Power outages in May and June have cost Vietnam about $1.4 billion, accounting for 0.3% of its GDP, the World Bank estimates.
Half of all the lights on Hanoi's Long Bien Bridge are turned off in a bid to save energy in June 2023. Photo by VnExpress
From mid-May to mid-June, northern Vietnam regions experienced frequent power outages due to heightened power demand, while hydropower supply, one of the main sources of electricity, experienced a severe drop due to droughts. Several factories in the area could not operate for hours multiple times a week as a result.
The disruption to production has cost Vietnam around $1.4 billion, or 0.3% of its GDP, Dorsati Madani, senior economist at the World Bank, said at a Thursday meeting. The figures were calculated based on unmet power demand, at 36 GWh in 2022 and at 900 GWh in May and June this year.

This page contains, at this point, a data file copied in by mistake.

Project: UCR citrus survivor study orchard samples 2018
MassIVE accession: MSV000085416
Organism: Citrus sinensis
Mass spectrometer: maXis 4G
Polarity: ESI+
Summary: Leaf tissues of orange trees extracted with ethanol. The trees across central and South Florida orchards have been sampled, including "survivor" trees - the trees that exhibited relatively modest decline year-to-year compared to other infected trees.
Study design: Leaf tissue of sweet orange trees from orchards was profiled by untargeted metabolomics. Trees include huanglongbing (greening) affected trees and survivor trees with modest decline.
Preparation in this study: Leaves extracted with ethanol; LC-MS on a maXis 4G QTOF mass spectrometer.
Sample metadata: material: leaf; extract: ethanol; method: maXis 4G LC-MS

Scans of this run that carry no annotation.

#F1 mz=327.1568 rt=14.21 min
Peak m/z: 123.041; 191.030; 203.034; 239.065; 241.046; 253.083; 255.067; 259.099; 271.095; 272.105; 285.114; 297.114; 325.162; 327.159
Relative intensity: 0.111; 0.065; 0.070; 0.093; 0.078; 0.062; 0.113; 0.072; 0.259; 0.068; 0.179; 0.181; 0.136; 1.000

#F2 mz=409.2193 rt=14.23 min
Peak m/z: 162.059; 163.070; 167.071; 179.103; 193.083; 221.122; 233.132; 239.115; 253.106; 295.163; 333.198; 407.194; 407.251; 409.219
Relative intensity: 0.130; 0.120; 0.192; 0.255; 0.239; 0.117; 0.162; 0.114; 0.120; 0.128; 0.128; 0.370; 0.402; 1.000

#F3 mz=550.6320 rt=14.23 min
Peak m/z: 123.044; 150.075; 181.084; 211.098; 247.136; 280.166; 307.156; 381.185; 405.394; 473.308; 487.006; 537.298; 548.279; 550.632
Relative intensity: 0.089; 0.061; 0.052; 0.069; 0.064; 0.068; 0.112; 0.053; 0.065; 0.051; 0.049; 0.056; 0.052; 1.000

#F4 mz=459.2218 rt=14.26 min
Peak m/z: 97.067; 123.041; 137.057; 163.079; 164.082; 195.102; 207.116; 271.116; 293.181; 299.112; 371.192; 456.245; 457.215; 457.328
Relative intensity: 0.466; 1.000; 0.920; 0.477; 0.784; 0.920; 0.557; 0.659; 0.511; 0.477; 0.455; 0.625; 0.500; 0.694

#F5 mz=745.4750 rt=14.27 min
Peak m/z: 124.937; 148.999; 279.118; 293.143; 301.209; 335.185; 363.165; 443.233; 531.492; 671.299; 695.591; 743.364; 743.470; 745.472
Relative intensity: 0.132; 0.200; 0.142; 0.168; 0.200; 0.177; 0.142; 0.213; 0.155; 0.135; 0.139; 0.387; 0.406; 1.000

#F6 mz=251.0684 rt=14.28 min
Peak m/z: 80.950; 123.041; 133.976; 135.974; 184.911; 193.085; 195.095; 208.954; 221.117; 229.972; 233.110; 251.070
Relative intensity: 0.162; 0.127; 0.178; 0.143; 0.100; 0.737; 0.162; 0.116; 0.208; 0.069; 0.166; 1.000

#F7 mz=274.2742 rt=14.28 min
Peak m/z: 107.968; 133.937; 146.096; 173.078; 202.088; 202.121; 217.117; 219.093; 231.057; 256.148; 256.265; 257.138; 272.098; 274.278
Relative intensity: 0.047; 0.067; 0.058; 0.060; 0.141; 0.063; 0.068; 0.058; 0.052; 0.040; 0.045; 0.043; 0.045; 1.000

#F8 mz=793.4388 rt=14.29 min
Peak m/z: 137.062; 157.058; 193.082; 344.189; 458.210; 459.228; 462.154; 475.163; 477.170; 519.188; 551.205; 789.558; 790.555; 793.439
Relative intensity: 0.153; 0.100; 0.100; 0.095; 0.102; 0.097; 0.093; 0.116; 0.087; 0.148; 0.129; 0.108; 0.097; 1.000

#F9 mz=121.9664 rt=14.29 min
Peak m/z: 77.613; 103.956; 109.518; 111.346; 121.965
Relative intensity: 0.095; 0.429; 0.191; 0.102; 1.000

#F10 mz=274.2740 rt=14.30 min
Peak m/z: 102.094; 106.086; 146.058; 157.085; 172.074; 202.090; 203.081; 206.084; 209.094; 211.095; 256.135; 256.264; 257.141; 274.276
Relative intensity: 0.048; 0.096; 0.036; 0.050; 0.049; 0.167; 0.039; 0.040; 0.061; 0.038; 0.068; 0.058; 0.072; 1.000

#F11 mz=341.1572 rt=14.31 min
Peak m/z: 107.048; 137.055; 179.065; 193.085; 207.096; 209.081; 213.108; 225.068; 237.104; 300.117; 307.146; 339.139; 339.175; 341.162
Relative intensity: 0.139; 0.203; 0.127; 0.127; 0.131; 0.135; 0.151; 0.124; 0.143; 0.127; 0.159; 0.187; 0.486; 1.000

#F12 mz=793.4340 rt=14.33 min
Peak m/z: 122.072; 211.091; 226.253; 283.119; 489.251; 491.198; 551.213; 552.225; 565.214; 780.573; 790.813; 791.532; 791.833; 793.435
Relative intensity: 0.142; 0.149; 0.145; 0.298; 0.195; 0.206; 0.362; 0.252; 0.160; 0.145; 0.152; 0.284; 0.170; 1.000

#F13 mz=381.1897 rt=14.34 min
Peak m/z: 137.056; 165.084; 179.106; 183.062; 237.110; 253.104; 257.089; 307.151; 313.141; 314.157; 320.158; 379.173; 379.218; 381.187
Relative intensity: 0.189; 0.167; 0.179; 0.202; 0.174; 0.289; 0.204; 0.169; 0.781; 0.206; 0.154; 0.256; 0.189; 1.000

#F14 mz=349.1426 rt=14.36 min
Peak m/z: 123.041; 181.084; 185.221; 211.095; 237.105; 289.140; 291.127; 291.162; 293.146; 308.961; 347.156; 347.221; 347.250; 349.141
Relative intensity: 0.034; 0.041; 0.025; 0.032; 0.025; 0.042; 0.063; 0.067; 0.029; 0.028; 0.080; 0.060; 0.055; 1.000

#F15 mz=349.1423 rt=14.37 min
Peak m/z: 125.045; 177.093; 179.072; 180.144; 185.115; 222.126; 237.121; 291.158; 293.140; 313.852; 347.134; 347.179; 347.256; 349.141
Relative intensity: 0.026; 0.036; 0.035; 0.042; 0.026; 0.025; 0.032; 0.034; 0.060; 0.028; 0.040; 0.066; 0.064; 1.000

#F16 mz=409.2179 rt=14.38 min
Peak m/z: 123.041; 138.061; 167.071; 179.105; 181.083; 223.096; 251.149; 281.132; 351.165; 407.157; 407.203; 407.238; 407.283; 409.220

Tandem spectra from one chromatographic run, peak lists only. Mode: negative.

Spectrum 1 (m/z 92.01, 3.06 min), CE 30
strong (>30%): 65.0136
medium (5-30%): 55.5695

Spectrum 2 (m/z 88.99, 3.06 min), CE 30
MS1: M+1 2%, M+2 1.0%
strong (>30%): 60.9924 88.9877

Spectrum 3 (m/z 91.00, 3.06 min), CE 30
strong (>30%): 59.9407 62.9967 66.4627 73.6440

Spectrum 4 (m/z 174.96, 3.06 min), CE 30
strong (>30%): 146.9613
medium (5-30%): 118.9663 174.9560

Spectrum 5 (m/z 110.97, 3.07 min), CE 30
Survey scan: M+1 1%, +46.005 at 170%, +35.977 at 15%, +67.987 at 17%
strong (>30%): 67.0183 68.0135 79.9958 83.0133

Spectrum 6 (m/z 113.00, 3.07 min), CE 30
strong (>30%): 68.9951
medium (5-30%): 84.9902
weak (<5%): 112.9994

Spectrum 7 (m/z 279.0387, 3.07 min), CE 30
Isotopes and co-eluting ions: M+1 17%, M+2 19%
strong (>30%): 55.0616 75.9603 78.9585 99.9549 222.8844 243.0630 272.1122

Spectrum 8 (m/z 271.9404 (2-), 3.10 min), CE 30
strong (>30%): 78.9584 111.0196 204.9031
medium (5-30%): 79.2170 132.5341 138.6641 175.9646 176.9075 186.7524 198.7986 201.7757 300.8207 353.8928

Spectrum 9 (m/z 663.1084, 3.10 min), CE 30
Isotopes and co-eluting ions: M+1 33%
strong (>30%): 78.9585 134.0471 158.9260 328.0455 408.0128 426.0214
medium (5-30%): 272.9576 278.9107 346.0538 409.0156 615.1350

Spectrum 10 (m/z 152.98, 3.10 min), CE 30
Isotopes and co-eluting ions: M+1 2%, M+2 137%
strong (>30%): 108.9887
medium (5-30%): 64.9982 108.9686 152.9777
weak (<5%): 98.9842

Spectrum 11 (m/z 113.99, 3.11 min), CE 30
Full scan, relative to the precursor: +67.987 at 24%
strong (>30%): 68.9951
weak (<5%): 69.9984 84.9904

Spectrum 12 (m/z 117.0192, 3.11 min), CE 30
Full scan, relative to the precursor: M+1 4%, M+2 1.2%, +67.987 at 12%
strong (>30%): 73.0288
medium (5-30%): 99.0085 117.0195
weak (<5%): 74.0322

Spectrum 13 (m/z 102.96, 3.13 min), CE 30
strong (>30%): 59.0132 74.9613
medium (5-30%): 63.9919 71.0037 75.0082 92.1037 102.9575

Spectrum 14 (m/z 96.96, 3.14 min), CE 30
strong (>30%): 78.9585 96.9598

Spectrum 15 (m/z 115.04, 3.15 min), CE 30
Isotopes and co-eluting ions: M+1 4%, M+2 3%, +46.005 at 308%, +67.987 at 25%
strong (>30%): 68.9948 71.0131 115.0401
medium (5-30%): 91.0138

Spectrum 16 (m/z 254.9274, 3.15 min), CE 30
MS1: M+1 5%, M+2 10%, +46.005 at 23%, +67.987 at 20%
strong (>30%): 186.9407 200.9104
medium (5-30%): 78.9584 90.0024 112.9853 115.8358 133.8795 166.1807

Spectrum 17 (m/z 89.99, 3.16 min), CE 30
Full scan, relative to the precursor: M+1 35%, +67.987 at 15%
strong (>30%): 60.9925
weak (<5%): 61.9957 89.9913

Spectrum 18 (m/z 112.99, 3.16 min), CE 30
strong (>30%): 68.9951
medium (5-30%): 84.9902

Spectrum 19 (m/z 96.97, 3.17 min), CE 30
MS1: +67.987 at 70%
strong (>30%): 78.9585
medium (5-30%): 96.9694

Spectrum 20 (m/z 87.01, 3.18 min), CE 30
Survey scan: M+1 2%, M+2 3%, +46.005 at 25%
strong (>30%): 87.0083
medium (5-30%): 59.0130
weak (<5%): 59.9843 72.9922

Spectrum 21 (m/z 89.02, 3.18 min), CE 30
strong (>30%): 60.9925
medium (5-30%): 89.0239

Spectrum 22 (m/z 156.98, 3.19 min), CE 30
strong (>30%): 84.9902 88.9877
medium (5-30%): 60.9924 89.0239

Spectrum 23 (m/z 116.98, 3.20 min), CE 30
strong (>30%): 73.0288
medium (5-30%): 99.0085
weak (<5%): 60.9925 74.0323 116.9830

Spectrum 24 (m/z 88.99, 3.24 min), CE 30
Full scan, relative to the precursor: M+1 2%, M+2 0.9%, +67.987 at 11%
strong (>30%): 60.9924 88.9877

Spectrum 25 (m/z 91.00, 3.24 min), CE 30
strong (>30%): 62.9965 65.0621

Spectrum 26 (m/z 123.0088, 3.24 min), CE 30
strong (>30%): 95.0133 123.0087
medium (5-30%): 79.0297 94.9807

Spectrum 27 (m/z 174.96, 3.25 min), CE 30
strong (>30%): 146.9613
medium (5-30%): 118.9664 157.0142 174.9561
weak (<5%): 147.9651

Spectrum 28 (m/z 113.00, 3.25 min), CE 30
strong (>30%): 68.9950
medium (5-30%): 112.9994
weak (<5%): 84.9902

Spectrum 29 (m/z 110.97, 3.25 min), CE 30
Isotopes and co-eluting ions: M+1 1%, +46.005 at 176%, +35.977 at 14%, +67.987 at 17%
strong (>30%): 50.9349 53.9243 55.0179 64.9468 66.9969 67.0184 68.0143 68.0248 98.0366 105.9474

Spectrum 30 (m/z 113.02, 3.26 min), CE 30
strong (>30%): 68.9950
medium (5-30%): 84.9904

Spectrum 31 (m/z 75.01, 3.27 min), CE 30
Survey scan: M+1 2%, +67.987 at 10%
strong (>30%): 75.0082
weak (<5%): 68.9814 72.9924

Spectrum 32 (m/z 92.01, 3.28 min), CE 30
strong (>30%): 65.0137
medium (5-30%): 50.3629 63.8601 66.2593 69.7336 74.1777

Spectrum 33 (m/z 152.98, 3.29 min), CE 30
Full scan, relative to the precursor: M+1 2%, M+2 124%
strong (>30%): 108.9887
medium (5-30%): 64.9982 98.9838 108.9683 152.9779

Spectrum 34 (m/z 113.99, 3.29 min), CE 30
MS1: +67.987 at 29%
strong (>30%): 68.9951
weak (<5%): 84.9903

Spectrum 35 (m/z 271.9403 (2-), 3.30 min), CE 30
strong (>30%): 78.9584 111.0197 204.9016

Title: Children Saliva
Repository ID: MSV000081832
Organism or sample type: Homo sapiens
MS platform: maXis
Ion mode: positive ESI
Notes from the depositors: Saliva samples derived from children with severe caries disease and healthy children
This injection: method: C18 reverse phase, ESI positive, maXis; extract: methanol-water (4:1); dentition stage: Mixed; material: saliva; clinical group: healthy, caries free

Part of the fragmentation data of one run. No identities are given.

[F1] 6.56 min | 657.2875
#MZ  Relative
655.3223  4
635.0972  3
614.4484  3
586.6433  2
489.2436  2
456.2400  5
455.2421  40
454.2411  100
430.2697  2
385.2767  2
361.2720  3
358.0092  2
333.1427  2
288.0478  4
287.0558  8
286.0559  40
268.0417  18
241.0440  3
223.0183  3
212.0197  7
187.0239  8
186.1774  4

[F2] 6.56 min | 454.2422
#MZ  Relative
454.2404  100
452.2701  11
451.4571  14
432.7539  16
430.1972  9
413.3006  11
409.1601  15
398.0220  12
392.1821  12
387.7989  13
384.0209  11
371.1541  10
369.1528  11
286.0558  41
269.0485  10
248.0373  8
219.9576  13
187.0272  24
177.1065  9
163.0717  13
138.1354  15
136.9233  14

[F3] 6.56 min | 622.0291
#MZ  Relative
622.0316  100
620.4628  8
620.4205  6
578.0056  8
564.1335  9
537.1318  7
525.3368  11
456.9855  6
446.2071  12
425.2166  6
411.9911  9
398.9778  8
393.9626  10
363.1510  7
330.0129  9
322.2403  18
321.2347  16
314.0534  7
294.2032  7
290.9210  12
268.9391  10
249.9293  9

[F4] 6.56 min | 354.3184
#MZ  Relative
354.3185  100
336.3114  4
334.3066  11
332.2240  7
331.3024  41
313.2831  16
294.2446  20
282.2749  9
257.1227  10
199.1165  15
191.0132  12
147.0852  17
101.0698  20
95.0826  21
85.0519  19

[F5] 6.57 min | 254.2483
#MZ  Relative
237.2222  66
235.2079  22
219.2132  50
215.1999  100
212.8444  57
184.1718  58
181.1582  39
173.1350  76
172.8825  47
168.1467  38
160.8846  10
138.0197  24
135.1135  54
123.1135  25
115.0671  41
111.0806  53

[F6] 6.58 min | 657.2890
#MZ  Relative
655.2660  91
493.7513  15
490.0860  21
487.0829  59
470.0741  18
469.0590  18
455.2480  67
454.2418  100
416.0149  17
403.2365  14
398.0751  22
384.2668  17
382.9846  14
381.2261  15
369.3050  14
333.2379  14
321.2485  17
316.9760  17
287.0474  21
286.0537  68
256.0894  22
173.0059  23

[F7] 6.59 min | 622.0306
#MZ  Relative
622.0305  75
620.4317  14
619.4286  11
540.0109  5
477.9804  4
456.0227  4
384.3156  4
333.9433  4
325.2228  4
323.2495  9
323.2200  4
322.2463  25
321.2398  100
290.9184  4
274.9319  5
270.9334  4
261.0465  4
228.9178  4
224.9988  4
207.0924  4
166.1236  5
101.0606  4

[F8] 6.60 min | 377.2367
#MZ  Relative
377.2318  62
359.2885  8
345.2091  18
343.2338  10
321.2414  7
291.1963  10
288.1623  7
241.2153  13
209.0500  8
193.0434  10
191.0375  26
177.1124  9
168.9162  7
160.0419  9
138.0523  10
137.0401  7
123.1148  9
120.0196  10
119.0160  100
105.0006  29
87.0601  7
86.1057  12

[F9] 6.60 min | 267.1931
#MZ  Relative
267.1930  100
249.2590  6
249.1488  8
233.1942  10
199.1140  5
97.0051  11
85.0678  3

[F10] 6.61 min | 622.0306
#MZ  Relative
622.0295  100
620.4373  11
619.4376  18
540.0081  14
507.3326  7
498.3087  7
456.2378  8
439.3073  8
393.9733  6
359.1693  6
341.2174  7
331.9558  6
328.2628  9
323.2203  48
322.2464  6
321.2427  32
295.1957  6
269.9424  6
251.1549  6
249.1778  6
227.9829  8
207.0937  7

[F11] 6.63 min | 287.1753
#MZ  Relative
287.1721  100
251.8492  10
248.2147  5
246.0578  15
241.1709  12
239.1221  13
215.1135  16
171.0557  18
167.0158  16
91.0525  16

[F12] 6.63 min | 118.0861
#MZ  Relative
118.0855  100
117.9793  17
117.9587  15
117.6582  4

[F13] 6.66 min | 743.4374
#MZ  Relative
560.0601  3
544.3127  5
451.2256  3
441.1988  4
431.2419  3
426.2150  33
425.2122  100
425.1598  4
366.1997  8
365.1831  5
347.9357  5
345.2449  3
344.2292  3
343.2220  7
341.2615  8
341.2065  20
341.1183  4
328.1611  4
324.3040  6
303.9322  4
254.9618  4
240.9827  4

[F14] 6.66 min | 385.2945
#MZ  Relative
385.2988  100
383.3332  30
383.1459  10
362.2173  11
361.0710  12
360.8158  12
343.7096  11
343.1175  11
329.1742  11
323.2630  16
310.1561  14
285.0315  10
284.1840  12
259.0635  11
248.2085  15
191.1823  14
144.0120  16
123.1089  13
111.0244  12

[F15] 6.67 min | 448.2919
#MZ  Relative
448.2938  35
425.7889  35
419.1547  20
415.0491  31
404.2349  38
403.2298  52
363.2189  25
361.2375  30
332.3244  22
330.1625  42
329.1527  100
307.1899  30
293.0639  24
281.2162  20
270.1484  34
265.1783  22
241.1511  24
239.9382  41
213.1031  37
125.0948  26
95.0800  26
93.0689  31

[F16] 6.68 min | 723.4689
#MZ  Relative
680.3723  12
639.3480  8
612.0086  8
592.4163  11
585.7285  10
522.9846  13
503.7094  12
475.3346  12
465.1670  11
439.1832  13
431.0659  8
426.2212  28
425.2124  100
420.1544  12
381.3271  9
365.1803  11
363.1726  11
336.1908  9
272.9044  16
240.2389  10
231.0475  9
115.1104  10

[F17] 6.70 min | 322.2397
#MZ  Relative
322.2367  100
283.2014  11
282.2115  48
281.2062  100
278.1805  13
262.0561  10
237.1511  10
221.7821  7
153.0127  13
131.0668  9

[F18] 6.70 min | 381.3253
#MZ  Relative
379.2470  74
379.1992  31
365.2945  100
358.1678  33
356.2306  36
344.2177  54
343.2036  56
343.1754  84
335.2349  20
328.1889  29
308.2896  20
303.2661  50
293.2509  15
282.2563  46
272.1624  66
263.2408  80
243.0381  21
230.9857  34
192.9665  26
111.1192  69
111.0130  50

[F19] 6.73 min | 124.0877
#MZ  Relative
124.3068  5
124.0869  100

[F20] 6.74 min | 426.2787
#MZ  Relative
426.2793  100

Surveys by the organization on northern Vietnam businesses in the industrial sector revealed that revenue losses caused by power outages reached 10%, and unmet power demand would also lead to a loss of revenue for Vietnam Electricity of around $75 million.
The World Bank said northern Vietnam's imbalance of power supply is because the region mainly relies on hydropower and coal for electricity, both of which have been short of materials, leading to delays in energy production and distribution. The limited capacity for distribution makes it difficult for the area to access the excess energy supply in southern Vietnam, around 20 GW worth of energy.
Madani said Vietnam needs more investments into the power distribution system.
In a July report, the European Chamber of Commerce said the power outages may happen in cycles, and proposed that the government should focus on long-term plans.
The World Bank suggested several solutions in the meantime, including schedules for the commercial operation of power plants in 2024 and 2025, investments into distribution systems and diversifying power sources.